Steamboat’s short-term rental hotline could be ready this month, licenses aren’t far behind

Hotline won't have all features right away, but will still allow city to track complaints

The short-term rental hotline, which will allow Steamboat Springs to track complaints against short-term rentals, could go live later this month. License applications are likely not far behind.
John F. Russell/Steamboat Pilot & Today

Steamboat Springs’ short-term rental hotline should be ready later this month, though it won’t have all the capabilities it is expected to when properties are licensed later this year.

City Planning Director Rebecca Bessey said Granicus, the company Steamboat has been working with on short-term rental enforcement since September 2021, is working to reconfigure the hotline and start rolling it out in the coming weeks.

“I’m hoping still for early this month,” Bessey said. “I’m hoping they can come through for us because (City Council) did want us to get that up and running as soon as possible.”

The hotline has always been of the plan to better regulate short-term rentals, but as the city has delayed deadlines for short-term rental licensing requirements until April 30, the hotline won’t roll out with all the features it will eventually have. While the hotline may lack some aspects to start, City Council instructed staff to roll it out as soon as possible anyway.

Eventually, the hotline will be able to report complaints directly to short-term rental operators so they can deal with them in real time. But without information that will be gathered through the licensing process, Bessey said that feature wont be functional right away.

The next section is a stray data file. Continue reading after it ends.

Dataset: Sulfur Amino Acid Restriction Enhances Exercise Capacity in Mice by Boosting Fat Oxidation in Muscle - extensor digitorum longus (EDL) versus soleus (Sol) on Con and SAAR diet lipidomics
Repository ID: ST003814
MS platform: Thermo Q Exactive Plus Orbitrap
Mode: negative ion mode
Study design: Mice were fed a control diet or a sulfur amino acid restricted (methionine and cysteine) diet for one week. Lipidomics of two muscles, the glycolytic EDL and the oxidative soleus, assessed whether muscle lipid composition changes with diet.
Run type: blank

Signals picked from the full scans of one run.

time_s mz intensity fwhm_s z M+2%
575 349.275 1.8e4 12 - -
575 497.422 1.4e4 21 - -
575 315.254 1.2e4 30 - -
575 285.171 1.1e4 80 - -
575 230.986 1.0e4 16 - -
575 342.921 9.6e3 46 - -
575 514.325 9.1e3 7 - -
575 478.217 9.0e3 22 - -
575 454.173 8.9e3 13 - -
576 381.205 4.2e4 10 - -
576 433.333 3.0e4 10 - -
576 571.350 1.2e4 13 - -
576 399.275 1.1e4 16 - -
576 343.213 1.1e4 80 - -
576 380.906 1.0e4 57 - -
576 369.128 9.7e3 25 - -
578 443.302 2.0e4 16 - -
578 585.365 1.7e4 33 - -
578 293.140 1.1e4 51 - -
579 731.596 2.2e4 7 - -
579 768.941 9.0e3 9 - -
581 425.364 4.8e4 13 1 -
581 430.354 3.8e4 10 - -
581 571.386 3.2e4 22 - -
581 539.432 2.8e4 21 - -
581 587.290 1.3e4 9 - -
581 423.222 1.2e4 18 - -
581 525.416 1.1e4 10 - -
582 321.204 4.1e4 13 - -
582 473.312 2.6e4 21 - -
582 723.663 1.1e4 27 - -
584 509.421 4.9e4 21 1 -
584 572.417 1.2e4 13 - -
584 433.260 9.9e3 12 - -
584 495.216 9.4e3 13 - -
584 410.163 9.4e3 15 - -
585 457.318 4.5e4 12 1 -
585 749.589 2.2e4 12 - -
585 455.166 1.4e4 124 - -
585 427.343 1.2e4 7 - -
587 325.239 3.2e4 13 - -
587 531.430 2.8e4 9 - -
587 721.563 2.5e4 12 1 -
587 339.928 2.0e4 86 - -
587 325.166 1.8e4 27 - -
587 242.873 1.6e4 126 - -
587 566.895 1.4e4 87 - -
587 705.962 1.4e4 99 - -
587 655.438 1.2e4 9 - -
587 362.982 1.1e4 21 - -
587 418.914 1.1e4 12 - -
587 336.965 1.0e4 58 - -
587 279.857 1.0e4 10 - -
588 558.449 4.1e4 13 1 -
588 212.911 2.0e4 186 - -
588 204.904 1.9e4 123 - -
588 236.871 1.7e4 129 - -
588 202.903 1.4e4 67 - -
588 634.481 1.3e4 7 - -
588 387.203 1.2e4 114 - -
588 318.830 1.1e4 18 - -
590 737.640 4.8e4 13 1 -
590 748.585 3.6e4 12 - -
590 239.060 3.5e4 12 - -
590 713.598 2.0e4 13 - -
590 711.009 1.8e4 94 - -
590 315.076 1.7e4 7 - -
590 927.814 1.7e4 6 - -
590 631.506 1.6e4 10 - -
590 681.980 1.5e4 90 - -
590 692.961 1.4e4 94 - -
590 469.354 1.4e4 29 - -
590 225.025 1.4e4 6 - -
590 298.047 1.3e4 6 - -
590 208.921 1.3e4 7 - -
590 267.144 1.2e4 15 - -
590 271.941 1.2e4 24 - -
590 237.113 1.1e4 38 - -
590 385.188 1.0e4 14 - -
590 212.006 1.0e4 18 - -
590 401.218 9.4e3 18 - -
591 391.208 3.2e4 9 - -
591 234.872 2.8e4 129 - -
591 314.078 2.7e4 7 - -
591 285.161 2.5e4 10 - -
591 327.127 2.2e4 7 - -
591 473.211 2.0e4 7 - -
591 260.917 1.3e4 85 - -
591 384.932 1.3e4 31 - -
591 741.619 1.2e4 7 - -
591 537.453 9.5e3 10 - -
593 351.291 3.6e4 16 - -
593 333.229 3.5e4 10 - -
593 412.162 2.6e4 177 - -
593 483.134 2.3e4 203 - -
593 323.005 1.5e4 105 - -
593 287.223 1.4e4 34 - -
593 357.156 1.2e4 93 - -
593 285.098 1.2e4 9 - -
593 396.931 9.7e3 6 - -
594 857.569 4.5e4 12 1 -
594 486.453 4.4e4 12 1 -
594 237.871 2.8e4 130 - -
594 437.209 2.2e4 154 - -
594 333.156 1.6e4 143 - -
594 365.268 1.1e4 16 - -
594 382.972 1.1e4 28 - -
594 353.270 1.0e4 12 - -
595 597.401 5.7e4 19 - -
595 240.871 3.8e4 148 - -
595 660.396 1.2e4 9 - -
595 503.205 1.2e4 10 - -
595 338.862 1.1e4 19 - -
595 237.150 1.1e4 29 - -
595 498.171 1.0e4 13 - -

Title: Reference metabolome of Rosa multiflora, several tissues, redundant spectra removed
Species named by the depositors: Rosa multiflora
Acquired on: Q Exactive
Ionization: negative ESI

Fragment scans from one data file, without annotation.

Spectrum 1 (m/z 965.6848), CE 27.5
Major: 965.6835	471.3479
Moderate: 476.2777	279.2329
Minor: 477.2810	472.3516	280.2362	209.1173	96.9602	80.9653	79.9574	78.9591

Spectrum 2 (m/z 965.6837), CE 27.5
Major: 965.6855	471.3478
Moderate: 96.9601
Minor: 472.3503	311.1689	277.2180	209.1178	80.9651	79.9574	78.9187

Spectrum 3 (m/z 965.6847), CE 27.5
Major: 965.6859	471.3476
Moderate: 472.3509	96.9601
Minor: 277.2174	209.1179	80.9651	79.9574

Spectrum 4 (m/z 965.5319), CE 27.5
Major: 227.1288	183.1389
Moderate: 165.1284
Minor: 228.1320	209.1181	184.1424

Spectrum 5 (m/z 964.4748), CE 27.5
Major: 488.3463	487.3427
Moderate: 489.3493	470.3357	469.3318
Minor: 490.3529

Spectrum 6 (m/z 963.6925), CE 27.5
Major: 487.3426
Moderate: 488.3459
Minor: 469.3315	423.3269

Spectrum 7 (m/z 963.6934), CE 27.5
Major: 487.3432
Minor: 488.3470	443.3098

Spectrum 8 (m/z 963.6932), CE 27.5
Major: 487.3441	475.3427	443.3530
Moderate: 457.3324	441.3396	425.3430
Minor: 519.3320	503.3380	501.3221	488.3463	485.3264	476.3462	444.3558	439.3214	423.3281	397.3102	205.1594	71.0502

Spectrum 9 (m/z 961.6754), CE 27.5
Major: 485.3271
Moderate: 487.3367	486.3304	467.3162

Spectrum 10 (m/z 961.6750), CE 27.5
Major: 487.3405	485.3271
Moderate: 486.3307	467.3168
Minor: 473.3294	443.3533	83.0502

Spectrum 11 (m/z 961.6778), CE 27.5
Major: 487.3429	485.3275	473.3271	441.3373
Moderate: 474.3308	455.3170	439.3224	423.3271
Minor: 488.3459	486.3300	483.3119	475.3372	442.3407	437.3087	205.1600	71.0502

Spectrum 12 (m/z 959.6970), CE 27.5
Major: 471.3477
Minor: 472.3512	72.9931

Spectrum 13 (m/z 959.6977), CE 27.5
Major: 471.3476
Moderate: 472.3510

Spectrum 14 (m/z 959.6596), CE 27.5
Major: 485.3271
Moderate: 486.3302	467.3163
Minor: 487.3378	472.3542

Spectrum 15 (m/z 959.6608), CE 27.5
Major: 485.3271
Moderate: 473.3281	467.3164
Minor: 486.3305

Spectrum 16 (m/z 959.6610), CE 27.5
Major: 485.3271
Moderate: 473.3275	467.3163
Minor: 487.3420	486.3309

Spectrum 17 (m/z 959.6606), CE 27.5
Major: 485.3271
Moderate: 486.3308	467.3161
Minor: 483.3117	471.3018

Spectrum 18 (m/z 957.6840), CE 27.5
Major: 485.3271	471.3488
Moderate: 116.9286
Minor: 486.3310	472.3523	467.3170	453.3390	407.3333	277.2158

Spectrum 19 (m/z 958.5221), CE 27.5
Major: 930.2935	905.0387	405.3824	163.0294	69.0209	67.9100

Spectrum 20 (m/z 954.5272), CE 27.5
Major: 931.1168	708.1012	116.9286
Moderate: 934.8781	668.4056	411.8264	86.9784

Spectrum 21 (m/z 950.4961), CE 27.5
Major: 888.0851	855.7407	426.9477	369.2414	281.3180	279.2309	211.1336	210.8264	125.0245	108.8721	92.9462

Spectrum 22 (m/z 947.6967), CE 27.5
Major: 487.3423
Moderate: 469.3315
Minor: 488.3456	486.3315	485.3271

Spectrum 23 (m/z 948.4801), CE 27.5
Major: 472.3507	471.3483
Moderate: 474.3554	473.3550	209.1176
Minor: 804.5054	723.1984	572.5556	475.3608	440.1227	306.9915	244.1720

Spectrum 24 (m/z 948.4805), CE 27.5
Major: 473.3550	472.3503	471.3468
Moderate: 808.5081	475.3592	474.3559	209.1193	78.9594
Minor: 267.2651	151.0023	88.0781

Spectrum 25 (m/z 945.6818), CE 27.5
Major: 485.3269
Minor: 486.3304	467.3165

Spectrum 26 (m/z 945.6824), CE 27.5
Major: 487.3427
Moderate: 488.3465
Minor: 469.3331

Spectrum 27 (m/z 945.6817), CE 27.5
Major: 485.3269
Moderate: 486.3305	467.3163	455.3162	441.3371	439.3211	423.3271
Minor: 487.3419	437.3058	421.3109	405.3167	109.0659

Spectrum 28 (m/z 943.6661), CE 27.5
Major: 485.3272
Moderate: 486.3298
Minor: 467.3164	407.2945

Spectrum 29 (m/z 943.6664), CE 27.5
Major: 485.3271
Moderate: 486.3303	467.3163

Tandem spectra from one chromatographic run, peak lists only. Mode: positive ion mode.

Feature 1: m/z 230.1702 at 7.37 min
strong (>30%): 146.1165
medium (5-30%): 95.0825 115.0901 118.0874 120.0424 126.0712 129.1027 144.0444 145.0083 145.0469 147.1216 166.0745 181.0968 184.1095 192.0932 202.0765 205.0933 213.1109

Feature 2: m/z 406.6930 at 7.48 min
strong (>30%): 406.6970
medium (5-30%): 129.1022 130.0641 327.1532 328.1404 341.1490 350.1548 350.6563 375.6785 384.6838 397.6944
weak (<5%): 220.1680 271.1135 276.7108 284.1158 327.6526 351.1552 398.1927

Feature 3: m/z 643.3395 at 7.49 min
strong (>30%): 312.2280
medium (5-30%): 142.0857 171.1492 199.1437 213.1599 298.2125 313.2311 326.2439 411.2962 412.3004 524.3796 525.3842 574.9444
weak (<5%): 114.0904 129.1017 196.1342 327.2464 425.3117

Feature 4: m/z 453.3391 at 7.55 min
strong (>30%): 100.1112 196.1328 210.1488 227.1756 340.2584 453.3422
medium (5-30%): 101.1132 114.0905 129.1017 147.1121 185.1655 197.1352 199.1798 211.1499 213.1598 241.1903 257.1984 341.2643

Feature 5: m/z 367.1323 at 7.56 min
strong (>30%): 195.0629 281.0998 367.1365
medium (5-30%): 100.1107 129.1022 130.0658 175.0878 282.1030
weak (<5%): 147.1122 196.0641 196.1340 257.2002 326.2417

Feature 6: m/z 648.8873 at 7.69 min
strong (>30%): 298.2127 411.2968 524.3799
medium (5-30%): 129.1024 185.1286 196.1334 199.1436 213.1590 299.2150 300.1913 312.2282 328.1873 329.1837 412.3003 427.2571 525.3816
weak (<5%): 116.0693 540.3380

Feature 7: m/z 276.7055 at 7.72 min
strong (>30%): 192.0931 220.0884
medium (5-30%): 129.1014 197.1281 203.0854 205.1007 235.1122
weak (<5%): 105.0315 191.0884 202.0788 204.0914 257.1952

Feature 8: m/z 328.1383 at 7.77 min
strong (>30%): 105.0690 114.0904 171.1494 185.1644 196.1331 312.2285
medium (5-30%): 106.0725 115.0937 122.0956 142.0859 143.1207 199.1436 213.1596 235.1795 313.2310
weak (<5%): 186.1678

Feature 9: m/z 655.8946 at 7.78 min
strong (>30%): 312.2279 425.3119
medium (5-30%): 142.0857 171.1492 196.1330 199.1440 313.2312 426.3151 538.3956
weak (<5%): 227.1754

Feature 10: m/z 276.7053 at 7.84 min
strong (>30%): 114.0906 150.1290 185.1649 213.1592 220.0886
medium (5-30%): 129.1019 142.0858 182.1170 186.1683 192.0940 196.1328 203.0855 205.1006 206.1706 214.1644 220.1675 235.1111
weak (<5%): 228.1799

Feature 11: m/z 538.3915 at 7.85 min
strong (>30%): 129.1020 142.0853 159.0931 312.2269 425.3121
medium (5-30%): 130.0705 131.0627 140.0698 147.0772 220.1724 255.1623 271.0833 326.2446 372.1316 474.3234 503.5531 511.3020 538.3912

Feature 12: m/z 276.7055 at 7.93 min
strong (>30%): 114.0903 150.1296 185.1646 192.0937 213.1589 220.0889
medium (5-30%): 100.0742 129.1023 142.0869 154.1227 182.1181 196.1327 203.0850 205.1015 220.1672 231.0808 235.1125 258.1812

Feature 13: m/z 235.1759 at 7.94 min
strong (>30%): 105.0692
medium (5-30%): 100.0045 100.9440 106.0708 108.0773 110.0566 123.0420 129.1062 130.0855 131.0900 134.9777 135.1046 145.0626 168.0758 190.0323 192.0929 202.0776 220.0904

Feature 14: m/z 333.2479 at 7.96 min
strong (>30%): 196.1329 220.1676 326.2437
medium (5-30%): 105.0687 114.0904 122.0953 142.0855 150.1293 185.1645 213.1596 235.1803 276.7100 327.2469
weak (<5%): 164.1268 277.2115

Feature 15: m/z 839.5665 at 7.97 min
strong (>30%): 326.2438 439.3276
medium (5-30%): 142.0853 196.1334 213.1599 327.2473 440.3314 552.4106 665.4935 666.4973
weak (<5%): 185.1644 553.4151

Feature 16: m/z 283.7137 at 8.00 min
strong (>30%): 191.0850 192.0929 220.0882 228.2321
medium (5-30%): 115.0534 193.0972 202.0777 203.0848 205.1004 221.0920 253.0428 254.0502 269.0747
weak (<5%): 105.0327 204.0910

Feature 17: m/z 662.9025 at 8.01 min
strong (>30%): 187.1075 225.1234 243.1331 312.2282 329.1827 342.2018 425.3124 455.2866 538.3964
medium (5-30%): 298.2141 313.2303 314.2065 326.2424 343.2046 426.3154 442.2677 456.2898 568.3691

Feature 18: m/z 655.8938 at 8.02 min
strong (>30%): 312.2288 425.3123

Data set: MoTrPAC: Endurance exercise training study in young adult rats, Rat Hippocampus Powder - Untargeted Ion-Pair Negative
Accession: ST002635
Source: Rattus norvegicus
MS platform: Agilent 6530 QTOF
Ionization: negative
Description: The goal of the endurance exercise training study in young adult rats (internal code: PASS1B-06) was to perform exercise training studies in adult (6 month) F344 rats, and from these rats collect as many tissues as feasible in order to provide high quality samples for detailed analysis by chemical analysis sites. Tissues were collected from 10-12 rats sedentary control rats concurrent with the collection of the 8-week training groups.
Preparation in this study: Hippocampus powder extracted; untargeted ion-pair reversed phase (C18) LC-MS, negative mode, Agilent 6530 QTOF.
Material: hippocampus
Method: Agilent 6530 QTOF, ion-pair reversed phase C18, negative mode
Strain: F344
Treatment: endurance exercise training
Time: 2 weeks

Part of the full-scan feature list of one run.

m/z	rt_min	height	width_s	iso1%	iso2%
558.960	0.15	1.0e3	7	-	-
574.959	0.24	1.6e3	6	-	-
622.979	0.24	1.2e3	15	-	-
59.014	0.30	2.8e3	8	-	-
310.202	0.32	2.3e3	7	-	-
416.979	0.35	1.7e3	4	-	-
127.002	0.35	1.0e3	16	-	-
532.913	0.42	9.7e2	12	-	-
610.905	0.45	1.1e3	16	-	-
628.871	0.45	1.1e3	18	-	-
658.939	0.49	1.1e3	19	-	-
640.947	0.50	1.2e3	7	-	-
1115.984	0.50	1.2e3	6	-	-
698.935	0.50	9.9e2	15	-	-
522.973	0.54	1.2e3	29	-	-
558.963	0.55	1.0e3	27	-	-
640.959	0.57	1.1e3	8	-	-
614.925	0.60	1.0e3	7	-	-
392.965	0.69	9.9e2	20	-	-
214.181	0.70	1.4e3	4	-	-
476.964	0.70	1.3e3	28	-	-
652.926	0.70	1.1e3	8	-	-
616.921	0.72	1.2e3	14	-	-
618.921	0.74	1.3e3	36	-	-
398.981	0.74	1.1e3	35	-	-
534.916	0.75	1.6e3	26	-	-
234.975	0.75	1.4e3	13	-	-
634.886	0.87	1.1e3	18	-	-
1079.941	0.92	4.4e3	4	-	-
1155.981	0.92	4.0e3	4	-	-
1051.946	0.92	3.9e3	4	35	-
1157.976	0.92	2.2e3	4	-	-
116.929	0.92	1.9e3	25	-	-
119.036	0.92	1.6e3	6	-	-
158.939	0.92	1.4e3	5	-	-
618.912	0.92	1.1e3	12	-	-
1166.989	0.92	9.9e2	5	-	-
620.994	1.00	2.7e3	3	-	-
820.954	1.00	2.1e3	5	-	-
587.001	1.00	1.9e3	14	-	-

Part of the delay with the hotline rollout is because Granicus needed to recode the system to bypass that question.

“The standard way that the hotline is configured to work is that when a complaint comes in, one of the options that the caller hears is do you want us to contact the property manager,” Bessey said. “We can’t ask that question right now because if people say yes, we don’t have the means to do that.”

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Bessey said that when it becomes operable later this month, the hotline will still offer people calling to complain about a short-term rental the option to refer their complaint to law enforcement. The planning department can also log complaints, the addresses they stem from and follow up after the fact, she said.

“If there was in fact a violation and if we have enough proof to demonstrate that a violation exists, we may still be able to take enforcement action after the fact,” Bessey said. “The piece that will be missing will be that immediate half hour or one hour response time. For example, if there’s a noise complaint in the middle of the night, we won’t have the means to contact the property manager and say, ‘You have 30 minutes to get over there.‘”

Bessey said that when the licensing is in place, she doesn’t think adjusting the hotline again will be a big issue.

Licensing applications are not yet available, but Bessey anticipates they will be ready soon as well.

“There is just a few final things to button up, and then we’ll get that live on our system,” Bessey said.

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